December 2006 Film Music CD Reviews

Film Music Editor: Michael McLennan
Managing Editor: Ian Lace
Music Webmaster: Len Mullenger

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Les Notes de L’Écran Vol. 3 - Les Grandes Familles/Sam & Sally  
Music composed by Vladimir Cosma
Performed by Unknown Orchestra
  Cinéfonia Records (CFSAMP003)
Running Time: 66:29
Les Grandes Familles: 38:11
Sam & Sally: 28:18

See also:

  • Les Notes de L’Ecran Vol. 1
  • Film Music of Vladimir Cosma
  • French film music, I am sure, is to many people only Georges Delerue and to a lesser extent Gabriel Yared, but as proved by the numerous releases of French record label Cinéfonia, the film music of the land of wine and cheese is so much more than Yared and Delerue. This release from the label, in their series Les Notes de l’Ecran, showcases two scores from French composer Vladimir Cosma – Les Grandes Familles from 1989 and Sam & Sally from 1978. The first score has a lot in common with Delerue, sharing that affinity for sweeping orchestral colours so evident in the master’s music. Sam & Sally is the weaker of the two, mainly electronic, but with its own pleasures. Together they make for a strong, varied album.

    By far the real treat of the album, the 38-minute score to Les Grandes Familles is filled with infectious melodies in lush orchestrations. It is dominated by a remarkably upbeat yet beautiful main theme (‘Les Grandes Familles’) and a satisfying melancholic waltz (‘La valse de l’adieu’) which resurfaces all over the score in different instrumentations and different tempos. A theme introduced in a wonderful baroque minuet arrangement in ‘Le temps de château’ also returns on romantic solo oboe in ‘La fin des châteaux’ – a highlight of the score. It is a very beautiful theme, my favourite in the score, and it is a shame that there are only two performances of it on the album.

    The overall style of the score ranges from the light and romantic to the melancholic – all for the most part very beautiful. There are, as in much French film music I find, some quirky moments, as the high-paced ‘Polka de Lulu’ and ‘Plaisir tzigane’ which has a cabaret-like musical feeling to it, which I found a bit disturbing to the overall feel and listening experience. It kind of breaks the sweeping, romantic pace of the score. A bright romantic waltz in ‘Le demoiselle et le barbon’ also stands out a bit from the rest as a special cue, but for different reasons – very enjoyable, with a slight restaurant-music feel to it. I can hear it playing in the background as a couple in love share a candle-lit dinner… it really makes the heart soften a bit. It’s followed by a flute rendition of the main theme, then a heartfelt performance on strings that makes the romantic feel complete. Only in a couple of instances is the romantic feel replaced by a more threatening, dark presence – for example tremolo strings and minor brass chords in ‘La fin d’un mythe’.

    It is wonderful how the score alters between the sweeping romanticism of the main theme, unspoiled, untroubled, and the melancholic, more restrained romance of the more complex and troubled ‘adieu’ waltz. Most of Les Grandes Familles will have you leaning back in you chair, closing your eyes and just enjoying the sheer pleasantness of this music. Much like a good French wine.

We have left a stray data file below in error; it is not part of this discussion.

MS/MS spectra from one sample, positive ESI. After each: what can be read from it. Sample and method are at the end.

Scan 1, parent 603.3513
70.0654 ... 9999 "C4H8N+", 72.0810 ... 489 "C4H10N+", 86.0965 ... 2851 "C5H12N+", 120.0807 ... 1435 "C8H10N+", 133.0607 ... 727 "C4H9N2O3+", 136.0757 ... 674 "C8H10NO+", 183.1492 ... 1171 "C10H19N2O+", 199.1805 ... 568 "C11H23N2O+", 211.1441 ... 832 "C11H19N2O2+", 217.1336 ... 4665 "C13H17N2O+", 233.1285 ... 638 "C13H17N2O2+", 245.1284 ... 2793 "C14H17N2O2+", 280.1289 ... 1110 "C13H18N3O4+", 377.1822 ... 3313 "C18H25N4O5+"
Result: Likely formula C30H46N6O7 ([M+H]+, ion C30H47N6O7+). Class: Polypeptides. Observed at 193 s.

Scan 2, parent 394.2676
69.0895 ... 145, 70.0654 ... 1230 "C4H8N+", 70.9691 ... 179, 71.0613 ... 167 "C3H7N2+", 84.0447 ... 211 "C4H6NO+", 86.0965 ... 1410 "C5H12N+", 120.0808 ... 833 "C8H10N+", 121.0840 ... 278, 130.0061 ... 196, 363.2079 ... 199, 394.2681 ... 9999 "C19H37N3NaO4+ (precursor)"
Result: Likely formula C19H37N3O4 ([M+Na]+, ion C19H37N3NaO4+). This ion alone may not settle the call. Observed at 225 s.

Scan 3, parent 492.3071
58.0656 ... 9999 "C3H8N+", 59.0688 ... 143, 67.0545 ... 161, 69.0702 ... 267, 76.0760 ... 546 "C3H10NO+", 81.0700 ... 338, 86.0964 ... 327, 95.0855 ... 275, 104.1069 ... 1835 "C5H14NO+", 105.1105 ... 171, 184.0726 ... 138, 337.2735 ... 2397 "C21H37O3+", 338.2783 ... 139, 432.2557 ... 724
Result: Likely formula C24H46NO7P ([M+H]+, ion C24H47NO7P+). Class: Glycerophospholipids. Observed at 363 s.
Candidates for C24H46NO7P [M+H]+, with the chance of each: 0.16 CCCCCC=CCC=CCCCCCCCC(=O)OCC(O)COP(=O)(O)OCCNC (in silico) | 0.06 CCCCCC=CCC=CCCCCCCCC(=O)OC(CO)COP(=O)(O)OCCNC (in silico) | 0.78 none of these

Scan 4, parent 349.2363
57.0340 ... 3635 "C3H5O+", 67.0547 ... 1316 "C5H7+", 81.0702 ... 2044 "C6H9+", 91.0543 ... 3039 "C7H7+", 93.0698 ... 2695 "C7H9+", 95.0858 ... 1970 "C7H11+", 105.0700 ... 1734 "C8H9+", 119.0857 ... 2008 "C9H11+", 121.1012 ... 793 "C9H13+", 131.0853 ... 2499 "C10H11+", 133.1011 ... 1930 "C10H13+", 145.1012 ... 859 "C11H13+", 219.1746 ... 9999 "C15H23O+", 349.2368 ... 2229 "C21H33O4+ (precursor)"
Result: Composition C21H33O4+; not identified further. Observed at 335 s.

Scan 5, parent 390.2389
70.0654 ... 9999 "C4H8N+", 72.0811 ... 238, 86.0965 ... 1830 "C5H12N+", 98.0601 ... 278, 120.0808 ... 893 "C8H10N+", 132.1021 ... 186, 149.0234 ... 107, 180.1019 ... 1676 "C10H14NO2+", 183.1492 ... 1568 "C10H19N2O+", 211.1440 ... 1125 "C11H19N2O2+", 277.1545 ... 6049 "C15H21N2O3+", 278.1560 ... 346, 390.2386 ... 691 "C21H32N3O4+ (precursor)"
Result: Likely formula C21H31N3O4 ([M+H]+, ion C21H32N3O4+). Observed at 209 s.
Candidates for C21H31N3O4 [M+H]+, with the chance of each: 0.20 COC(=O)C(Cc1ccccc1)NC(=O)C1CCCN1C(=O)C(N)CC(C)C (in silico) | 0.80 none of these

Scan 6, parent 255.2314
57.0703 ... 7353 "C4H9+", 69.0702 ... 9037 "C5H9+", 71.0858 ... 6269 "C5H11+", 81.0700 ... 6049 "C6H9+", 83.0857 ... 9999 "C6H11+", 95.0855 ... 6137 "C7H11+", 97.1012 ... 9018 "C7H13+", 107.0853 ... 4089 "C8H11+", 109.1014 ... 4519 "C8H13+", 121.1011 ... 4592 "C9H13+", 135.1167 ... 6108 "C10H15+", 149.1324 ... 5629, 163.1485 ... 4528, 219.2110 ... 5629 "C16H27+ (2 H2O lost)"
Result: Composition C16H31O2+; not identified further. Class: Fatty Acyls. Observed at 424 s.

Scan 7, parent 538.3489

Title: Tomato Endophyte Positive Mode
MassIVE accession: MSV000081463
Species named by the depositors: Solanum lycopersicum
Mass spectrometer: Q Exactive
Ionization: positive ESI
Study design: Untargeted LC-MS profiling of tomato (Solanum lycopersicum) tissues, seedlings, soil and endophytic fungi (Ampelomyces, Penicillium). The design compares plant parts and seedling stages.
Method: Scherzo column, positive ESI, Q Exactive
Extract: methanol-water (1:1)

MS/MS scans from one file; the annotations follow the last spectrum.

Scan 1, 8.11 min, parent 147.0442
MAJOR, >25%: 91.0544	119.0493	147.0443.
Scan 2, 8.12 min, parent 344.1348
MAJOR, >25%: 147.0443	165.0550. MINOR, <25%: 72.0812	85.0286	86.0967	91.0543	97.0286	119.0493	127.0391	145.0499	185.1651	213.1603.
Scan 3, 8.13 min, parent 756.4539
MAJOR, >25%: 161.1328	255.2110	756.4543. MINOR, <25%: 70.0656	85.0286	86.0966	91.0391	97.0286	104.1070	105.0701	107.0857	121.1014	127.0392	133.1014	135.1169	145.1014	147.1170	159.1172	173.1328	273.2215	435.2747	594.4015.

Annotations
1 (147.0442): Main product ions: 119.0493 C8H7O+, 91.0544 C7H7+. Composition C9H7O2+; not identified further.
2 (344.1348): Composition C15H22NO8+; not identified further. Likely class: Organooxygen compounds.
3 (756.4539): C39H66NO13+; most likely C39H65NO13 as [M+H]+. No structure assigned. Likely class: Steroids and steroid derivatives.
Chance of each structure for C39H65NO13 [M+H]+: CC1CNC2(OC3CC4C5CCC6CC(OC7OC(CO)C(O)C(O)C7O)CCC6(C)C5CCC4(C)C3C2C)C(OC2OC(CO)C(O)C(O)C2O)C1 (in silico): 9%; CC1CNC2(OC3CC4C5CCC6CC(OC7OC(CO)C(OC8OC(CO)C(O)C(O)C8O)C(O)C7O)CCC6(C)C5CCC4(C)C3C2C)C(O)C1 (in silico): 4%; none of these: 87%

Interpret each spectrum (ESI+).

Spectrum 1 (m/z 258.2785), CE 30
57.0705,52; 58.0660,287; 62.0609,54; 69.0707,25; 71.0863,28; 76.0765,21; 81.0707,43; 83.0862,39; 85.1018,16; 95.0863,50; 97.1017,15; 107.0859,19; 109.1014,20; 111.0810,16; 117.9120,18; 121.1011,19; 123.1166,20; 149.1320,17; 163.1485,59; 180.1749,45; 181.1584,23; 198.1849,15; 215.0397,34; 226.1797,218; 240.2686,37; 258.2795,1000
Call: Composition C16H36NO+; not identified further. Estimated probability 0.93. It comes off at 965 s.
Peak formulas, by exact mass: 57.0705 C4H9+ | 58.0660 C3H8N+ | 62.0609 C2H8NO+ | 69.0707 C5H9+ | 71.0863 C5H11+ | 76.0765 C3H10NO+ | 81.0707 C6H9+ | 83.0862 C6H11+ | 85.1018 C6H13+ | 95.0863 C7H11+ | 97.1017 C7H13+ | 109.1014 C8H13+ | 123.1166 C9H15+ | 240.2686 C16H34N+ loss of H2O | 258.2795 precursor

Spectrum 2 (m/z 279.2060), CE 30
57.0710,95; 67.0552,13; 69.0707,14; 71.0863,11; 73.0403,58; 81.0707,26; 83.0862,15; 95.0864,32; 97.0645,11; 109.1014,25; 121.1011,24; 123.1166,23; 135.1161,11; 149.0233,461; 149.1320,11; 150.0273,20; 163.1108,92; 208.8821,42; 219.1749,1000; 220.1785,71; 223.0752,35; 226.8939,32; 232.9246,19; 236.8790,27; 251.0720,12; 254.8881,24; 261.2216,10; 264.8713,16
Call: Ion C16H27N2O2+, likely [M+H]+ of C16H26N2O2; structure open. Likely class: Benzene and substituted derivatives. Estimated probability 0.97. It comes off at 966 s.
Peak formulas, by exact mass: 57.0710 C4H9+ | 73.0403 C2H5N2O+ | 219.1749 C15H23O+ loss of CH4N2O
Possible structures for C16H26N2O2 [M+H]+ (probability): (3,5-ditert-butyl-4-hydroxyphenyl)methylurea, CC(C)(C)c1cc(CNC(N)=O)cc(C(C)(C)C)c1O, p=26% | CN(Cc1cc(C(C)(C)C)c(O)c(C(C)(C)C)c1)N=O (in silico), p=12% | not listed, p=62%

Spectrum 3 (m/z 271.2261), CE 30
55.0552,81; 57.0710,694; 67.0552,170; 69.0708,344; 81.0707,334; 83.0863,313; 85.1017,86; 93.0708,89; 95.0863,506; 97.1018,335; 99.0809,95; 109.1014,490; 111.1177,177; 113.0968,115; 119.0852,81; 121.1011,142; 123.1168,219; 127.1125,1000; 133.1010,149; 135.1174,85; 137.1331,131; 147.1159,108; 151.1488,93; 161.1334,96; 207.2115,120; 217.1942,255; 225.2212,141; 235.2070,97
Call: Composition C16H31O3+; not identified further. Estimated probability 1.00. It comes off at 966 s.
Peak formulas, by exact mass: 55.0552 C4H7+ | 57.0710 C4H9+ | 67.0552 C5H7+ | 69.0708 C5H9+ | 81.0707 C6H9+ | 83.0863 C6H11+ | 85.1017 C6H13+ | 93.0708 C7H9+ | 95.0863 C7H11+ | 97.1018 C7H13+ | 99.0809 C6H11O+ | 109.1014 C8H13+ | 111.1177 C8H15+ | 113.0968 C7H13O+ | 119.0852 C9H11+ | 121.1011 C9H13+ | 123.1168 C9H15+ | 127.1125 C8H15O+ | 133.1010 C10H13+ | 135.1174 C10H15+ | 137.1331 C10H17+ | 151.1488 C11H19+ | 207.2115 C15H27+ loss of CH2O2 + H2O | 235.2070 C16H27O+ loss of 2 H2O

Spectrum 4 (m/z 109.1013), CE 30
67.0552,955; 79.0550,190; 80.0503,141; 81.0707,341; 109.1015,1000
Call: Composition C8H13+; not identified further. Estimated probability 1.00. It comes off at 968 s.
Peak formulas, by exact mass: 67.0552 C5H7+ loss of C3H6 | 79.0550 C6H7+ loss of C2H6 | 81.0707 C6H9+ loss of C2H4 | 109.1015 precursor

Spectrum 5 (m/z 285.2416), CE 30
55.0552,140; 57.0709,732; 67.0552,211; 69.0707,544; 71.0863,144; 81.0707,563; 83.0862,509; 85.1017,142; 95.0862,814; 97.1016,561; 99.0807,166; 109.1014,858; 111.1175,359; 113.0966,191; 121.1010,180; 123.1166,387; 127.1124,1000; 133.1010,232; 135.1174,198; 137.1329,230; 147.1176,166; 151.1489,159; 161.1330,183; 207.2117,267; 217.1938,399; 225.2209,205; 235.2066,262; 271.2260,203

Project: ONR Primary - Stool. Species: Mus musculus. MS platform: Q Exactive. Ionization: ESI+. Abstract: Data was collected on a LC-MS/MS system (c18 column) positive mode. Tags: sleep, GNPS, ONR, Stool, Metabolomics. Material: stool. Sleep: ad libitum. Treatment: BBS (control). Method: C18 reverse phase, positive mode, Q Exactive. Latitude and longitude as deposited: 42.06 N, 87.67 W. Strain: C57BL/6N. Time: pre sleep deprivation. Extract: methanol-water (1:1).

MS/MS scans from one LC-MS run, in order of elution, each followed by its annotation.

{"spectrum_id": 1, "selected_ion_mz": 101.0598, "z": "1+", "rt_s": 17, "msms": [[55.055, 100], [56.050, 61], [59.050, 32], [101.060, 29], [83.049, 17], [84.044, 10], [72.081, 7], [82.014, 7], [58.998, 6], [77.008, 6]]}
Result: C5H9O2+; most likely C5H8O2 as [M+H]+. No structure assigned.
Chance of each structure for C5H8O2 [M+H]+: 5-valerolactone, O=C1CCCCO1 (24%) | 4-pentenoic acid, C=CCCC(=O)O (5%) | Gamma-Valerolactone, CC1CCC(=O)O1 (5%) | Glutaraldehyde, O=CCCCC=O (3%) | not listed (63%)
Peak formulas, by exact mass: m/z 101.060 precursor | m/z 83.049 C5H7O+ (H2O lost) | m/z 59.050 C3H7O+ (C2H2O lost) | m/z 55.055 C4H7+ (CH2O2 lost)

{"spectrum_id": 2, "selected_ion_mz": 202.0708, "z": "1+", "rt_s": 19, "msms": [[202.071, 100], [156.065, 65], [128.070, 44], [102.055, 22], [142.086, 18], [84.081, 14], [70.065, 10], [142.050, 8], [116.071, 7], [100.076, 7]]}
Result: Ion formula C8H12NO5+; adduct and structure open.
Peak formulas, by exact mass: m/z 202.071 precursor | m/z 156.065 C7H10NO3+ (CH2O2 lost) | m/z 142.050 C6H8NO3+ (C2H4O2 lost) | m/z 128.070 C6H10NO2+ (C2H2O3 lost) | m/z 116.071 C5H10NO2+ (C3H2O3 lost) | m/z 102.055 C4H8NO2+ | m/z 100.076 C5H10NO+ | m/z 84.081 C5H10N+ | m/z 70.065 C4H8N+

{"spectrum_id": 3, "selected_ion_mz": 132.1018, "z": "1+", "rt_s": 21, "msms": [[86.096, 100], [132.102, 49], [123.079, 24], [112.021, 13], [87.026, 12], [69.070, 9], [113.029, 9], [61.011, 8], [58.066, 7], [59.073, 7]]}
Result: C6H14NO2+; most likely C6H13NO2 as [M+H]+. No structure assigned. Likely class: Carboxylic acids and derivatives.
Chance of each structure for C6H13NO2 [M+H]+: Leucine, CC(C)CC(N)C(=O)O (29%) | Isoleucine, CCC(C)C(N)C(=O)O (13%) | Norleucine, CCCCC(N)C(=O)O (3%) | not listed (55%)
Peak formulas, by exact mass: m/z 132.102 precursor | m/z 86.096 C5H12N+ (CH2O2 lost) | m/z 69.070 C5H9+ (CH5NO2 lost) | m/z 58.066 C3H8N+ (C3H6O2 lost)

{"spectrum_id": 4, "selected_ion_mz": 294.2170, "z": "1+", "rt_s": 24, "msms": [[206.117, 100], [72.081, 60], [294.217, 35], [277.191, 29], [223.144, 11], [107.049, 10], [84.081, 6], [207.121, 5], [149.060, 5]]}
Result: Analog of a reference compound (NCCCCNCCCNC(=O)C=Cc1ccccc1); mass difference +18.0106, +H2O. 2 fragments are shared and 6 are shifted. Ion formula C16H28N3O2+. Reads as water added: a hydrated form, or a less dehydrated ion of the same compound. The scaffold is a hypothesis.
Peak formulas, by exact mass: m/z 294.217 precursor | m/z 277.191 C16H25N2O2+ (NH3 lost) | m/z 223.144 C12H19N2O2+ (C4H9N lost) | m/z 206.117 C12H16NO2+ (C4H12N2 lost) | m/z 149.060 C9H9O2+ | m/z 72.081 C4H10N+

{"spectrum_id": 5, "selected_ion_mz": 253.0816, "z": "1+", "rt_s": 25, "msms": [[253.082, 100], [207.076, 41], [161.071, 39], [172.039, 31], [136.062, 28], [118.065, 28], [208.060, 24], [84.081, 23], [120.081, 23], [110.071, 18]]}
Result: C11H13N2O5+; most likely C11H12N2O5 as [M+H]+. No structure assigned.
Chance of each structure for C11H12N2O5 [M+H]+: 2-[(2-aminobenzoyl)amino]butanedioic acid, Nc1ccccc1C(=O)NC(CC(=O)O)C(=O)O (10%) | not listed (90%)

But if Les Grandes Familles is a good wine, Sam & Sally is cheese – and frankly not a very good cheese. It is mostly electronic, with a lot of synth sounds that I am sure was modern and all in ’78 but now sounds terribly dated. Much of this music has a quite annoying ‘blip-blop’ style to it that really does not make it a very good listen. Cosma uses a lot of different sounds, from saxophone to guitar to an assorted selection of strange synth sounds that just does not do the trick for me – often it ends up just being too cheesy, or just lingering in uninteresting atmospheric moods.

    It is a shame though, since when listening closely, you notice that there is a thematic consistency to all these blips and blops. And there are moments which actually will have you tapping your feet and feeling the swing – ‘Le lit baladeur’ is such a moment when the main theme (presented in ‘Sam & Sally (générique)’ is given a nice big band treatment. ‘Slow love’ is a nice love theme on sax, reminding quite a lot of Bernard Herrmann’s lyrical main theme from Taxi Driver, believe it or not.  ‘Rencontre en Sicile’ is a quite beautiful, romantic guitar cue that actually saves the whole album from leaving a sour aftertaste. It is a shame that not all of Sam & Sally has the melodic qualities and acoustic feel of these cues. As far as electronic instrumentation goes, Sam & Sally is a child of its time, and one needs to listen to it as such. But ultimately it is a cheese that has been stored for too long and one needs to cut off a lot of the edges of this one to reach the few parts of it that is still fresh and enjoyable.

    If Les Grandes Familles would be alone on an album, that would definitely be a four star album. It is such a charming, pleasant score. But as a good wine is combined with a not so good cheese, it loses a bit of its appeal. I have to judge this album as a whole, and then I must say that Sam & Sally detracts somewhat from the overall listening experience, and we end up at a three and a half stars rating. But that being said, there is always the alternative of just stopping the listen after the end of Les Grandes Familles – indeed it alone is worth the price of the album. I suggest looking at Sam & Sally as a mediocre bonus, but one that indeed contains a couple of good tracks. Because in the end, not even a quite mediocre cheese can destroy a really good wine, and we end up with an enjoyable overall experience.

    Adam Andersson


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